Abortion Ballot Measures Set the Stage Ahead of 2024
The battle over abortion rights is set to play out with several ballot measures across the country going into next year as the issue shows no signs of waning among voters.
The first big fight is in Ohio, where Republicans in next month’s special election are looking to increase the voting threshold to 60 percent to amend the state constitution. If passed, that move could hinder Democrats’ efforts to enshrine abortion rights in the state constitution in a potential ballot box measure in November.
Florida, South Dakota and Arizona are also battlegrounds for whether abortion is restricted or protected as states continue to contend with the Supreme Court’s decision to overturn Roe v. Wade last summer.
“I think one thing that’s been true post-Dobbs is not only the anger and frustration among voters and people in this country about the politicians making decisions about our futures, but a sense of helplessness,” said Sarah Standiford, national campaign director at Planned Parenthood Action Fund.
“One thing that we are and that we’ll always evangelize is that we have the opportunity as people in this country to demand access, and we’re going to fight everywhere,” she continued.
In Ohio, early voting is already underway in the election on whether to make it harder to amend the state’s constitution. The proposed resolution would raise the voting requirement to 60 percent, up from a simple majority.
The August election, generating bipartisan criticism, comes as abortion rights advocates are looking to put a proposed amendment to voters in November that would enshrine abortion protections in the state constitution.
Ohioans United for Reproductive Rights submitted more than 700,000 signatures this month to place the measure on the Nov. 7 ballot — exceeding the requirement of 413,446 signatures. The state’s secretary of state has until July 25 to certify the signatures.
Abortion is currently legal until 22 weeks of pregnancy in Ohio after a judge blocked a six-week ban, which went into effect after Roe v. Wade was overturned.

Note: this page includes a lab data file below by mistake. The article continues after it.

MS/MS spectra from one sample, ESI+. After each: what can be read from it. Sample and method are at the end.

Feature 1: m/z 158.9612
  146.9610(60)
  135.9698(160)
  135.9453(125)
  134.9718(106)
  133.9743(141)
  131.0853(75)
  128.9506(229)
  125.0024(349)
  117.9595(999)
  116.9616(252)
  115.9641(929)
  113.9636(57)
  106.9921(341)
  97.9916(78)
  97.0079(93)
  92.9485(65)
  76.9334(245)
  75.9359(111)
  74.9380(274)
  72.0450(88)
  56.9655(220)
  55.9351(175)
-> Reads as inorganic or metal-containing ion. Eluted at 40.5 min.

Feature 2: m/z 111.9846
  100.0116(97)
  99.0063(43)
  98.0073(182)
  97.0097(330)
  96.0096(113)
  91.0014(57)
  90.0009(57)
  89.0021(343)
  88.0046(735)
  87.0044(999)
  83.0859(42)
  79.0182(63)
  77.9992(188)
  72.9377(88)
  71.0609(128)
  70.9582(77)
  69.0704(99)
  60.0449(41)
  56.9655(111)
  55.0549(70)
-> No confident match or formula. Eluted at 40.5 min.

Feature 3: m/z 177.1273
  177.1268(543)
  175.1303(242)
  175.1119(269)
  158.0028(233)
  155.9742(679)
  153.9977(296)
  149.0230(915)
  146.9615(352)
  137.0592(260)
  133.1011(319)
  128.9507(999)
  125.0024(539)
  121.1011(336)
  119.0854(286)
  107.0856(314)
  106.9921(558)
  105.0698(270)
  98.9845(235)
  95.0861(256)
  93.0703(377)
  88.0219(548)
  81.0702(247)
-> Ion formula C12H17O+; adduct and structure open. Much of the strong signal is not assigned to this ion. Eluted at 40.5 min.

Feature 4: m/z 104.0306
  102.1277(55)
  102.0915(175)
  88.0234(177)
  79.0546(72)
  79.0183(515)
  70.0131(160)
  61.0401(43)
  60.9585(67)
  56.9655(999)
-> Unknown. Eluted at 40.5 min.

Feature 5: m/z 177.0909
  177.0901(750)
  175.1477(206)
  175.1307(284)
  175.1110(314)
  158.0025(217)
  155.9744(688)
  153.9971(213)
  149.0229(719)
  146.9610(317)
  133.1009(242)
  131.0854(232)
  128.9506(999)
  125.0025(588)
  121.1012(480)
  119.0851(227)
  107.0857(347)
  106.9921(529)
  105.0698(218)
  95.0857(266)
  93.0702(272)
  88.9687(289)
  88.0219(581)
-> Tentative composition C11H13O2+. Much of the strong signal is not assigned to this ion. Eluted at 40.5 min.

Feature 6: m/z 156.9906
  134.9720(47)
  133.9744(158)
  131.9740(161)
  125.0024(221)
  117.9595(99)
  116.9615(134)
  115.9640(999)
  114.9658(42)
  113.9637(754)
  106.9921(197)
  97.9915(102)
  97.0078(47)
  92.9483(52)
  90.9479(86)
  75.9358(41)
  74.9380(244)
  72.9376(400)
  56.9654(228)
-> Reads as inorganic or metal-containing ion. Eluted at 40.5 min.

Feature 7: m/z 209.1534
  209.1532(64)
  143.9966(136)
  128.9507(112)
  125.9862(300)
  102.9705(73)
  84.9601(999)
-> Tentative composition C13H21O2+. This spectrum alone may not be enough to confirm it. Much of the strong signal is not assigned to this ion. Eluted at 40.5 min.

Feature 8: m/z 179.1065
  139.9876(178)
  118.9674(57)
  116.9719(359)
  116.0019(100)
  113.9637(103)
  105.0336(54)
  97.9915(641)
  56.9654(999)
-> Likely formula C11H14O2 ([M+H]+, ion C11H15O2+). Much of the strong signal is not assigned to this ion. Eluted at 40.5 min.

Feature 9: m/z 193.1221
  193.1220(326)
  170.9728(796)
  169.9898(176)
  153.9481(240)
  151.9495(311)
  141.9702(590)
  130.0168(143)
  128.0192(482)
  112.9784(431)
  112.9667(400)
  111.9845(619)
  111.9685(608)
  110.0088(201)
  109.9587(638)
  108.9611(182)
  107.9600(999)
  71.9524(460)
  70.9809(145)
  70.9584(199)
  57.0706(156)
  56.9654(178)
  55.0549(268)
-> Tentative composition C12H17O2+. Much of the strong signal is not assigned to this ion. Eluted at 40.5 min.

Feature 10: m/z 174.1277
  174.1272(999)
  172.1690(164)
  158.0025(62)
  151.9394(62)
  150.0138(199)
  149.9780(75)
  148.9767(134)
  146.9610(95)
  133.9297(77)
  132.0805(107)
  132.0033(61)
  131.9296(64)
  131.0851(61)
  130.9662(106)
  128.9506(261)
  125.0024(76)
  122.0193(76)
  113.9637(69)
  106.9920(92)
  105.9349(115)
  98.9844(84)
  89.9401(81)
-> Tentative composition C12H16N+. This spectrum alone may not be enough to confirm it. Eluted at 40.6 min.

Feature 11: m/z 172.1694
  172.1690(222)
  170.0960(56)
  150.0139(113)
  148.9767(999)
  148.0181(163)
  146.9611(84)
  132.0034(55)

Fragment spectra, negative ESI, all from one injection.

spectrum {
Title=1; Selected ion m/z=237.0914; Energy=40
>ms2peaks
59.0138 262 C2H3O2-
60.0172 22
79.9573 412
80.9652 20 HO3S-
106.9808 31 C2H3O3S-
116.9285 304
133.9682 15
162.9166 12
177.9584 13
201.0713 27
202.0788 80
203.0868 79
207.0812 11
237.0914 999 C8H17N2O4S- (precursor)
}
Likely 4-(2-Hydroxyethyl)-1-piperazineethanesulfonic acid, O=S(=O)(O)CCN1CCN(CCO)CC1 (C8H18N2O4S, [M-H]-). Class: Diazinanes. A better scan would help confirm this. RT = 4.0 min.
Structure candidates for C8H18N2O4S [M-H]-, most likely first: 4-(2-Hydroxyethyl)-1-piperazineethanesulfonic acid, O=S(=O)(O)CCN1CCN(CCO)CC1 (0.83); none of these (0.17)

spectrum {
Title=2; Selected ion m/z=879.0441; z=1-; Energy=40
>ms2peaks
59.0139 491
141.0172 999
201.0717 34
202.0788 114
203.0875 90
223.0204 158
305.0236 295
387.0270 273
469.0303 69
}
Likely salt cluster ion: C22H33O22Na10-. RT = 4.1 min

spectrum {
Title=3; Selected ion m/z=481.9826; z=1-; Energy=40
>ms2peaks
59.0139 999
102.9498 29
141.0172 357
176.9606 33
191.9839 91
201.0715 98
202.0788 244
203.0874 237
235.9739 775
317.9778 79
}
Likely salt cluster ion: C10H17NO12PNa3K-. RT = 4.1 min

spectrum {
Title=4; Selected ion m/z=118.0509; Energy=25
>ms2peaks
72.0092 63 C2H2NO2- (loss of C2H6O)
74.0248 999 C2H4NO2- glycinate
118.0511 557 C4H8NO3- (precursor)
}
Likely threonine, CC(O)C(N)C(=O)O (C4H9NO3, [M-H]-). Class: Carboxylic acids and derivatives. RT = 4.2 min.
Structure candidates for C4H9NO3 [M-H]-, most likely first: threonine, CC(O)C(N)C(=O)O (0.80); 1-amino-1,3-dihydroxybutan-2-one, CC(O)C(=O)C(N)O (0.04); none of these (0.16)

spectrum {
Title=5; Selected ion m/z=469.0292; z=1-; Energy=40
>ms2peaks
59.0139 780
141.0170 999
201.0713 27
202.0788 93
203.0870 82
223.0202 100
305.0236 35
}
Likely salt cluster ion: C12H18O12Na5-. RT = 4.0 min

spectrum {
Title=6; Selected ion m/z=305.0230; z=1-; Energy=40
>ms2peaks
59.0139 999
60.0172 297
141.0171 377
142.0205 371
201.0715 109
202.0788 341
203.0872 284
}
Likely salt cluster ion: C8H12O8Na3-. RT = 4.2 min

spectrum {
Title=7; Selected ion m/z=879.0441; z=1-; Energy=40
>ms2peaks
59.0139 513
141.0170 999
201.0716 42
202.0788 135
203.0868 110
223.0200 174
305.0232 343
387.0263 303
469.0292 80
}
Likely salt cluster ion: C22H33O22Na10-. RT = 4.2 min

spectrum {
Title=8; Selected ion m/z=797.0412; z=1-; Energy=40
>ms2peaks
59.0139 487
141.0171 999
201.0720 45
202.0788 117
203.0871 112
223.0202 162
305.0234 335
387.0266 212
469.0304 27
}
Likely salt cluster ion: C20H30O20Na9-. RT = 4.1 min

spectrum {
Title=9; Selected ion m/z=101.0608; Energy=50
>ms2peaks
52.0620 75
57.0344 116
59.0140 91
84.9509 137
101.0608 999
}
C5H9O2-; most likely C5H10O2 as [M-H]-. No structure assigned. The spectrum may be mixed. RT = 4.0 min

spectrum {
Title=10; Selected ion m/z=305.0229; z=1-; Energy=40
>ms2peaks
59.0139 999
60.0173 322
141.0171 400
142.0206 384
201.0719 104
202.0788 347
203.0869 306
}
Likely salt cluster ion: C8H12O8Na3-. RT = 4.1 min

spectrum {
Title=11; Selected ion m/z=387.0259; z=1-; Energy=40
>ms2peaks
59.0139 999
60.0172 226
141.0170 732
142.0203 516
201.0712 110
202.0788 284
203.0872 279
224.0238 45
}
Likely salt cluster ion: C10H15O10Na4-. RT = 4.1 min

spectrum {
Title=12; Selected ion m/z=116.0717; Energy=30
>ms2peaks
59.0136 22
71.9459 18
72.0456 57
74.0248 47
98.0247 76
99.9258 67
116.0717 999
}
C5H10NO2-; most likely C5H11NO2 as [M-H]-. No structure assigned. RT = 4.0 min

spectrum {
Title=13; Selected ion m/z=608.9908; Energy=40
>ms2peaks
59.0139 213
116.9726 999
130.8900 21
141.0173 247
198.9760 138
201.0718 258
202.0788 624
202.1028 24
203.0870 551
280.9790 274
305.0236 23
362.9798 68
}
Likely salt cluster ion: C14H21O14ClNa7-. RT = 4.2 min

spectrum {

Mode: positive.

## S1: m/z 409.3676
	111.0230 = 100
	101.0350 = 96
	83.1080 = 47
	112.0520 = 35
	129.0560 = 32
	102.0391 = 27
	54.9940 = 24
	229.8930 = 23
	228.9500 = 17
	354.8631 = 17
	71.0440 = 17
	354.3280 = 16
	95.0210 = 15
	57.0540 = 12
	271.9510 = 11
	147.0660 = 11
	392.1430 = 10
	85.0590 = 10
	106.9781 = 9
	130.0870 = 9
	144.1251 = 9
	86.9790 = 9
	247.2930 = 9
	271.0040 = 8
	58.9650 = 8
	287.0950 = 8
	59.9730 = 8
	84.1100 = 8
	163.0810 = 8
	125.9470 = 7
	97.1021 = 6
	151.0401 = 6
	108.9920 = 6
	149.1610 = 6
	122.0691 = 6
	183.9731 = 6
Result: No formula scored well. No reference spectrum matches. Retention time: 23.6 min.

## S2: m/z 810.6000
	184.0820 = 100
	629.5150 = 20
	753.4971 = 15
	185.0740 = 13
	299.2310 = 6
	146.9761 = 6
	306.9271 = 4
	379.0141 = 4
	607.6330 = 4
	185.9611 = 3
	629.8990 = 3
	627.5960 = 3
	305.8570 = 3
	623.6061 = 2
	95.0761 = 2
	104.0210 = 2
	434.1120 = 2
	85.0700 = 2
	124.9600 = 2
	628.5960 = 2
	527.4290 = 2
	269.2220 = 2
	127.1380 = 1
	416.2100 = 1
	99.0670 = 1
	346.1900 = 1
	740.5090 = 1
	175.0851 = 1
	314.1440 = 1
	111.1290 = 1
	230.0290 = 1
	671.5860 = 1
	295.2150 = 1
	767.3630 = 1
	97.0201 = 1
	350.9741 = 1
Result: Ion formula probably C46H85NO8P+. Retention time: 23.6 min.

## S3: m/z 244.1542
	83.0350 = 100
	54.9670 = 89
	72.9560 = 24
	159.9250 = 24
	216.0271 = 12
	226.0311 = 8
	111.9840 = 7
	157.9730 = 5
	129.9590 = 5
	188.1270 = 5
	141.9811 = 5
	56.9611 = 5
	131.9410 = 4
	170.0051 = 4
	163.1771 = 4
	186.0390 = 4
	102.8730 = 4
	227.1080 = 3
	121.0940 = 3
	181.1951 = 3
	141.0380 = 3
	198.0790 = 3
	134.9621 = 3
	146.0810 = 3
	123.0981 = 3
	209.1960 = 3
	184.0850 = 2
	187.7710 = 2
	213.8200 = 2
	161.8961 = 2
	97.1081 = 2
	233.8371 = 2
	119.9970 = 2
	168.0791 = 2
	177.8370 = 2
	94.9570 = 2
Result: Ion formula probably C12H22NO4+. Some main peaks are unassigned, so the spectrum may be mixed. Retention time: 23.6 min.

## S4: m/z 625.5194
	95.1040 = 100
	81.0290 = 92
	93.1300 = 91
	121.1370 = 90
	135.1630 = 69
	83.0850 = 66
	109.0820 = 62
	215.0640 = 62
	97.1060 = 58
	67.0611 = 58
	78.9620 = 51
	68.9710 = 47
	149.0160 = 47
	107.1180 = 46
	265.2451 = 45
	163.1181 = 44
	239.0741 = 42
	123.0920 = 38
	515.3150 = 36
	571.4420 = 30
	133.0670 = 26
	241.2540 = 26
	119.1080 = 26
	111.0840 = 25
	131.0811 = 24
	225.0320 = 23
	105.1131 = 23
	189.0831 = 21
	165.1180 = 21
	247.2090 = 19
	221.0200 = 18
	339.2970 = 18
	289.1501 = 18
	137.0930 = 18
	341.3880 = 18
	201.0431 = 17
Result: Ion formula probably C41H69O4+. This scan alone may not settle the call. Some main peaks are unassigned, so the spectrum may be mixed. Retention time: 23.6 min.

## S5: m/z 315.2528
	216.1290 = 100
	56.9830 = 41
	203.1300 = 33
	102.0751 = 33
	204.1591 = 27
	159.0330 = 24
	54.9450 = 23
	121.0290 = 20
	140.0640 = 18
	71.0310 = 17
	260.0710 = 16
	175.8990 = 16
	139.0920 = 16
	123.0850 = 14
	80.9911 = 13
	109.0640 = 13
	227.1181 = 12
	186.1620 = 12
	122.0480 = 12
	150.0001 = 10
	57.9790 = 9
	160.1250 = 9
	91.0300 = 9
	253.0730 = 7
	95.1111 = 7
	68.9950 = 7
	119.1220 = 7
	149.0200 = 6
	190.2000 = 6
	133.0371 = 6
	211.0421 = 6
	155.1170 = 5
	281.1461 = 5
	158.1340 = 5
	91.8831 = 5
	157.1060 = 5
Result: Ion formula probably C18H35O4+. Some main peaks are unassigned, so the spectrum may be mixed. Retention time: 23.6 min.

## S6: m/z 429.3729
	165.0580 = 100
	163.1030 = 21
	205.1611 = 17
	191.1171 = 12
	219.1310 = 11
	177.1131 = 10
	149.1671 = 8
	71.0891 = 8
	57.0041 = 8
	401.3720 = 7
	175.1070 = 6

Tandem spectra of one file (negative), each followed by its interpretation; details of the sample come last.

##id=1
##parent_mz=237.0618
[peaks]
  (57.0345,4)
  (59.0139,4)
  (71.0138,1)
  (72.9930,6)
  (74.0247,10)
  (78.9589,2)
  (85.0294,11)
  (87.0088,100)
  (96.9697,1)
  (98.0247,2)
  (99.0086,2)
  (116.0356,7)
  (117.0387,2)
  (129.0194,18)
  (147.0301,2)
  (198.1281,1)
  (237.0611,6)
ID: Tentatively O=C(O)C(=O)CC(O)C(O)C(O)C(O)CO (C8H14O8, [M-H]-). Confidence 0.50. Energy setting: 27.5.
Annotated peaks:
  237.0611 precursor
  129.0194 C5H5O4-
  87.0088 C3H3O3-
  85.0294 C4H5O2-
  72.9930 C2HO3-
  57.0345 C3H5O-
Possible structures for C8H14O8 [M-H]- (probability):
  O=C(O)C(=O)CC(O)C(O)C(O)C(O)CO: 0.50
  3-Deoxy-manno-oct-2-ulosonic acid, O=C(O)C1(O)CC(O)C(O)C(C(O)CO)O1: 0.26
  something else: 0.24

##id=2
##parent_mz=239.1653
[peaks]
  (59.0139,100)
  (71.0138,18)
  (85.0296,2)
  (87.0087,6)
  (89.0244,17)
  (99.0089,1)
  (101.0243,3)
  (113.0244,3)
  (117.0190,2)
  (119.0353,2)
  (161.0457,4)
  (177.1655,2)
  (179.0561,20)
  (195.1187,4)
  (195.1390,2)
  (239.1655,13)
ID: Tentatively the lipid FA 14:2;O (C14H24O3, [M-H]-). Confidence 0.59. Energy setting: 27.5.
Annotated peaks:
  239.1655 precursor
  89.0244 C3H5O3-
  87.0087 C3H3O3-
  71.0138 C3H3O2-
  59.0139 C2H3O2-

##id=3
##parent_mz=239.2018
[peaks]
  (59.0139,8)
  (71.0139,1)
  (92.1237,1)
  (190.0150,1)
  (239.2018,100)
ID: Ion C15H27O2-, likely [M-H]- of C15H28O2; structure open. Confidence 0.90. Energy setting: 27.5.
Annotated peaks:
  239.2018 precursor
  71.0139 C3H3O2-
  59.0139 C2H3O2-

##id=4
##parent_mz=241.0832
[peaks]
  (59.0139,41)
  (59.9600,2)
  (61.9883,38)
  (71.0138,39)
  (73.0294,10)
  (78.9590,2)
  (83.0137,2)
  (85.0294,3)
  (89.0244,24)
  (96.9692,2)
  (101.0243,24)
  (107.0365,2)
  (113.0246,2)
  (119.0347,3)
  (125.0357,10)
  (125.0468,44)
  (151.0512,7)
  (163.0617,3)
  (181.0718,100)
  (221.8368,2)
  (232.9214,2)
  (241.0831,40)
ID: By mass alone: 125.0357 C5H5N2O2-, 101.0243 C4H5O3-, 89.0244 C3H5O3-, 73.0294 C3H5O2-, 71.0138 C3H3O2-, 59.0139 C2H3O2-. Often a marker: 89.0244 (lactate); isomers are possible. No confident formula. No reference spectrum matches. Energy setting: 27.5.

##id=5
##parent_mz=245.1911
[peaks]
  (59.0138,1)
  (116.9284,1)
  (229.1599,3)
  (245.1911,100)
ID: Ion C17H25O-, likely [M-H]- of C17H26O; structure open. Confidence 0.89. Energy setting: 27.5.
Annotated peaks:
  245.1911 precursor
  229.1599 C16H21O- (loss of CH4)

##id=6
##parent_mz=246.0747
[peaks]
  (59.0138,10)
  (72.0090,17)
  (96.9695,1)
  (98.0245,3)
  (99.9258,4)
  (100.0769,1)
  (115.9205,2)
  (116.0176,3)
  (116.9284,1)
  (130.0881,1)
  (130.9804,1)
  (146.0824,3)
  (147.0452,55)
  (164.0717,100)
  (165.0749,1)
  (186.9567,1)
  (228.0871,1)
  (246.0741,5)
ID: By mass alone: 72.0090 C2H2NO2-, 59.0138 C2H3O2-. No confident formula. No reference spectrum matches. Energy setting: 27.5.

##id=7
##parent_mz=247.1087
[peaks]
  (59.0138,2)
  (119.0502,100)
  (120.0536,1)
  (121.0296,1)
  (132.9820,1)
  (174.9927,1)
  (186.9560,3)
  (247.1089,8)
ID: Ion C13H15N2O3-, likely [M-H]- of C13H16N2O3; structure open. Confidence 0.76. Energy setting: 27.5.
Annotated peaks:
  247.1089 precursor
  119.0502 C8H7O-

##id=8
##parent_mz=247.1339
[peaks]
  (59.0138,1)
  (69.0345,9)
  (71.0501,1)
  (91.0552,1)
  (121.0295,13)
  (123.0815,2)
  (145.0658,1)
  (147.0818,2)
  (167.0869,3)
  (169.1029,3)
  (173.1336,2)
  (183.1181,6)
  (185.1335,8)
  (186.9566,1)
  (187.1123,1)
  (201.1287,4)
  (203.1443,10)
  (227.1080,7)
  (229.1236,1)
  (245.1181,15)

But Ohio is not alone in putting constitutional amendments — either to protect or restrict abortion access — before voters.
In South Dakota, the organization Dakotans For Health is collecting signatures to get an abortion rights measure before voters in 2024. The state enacted a “trigger law” following the fall of Roe last year, banning the medical procedure except in cases where the life of the mother is in danger.
The proposed constitutional amendment says that South Dakota “may not regulate a pregnant woman’s abortion decision and its effectuation” before the end of the first trimester.
“After the end of the first trimester and until the end of the second trimester, the State may regulate the pregnant woman’s abortion decision and its effectuation only in ways that are reasonably related to the physical health of the pregnant woman,” the ballot measure notes.
“After the end of the second trimester, the State may regulate or prohibit abortion, except when abortion is necessary, in the medical judgment of the woman’s physician, to preserve the life or health of the pregnant woman,” it continues.
Dakotans for Health co-founder Rick Weiland explained that while they don’t have any Democratic statewide officeholders, “we do have the initiative process.”
“And we’ve been very successful at using it to get things that the people of South Dakota want that they can’t get out of their state legislature,” he added.
In Florida, the coalition Floridians Protecting Freedom is also collecting signatures to put a constitutional amendment on the ballot next year. Now, the state bans abortion after 15 weeks with several exceptions.
The text of the ballot measure says that “no law shall prohibit, penalize, delay, or restrict abortion before viability or when necessary to protect the patient’s health, as determined by the patient’s healthcare provider,” and its summary notes the amendment wouldn’t change “the Legislature’s constitutional authority to require notification to a parent or guardian before a minor has an abortion.”
Despite facing political headwinds — Florida Republicans currently hold the governor’s office and the Senate and House — abortion rights proponents say voters are on their side.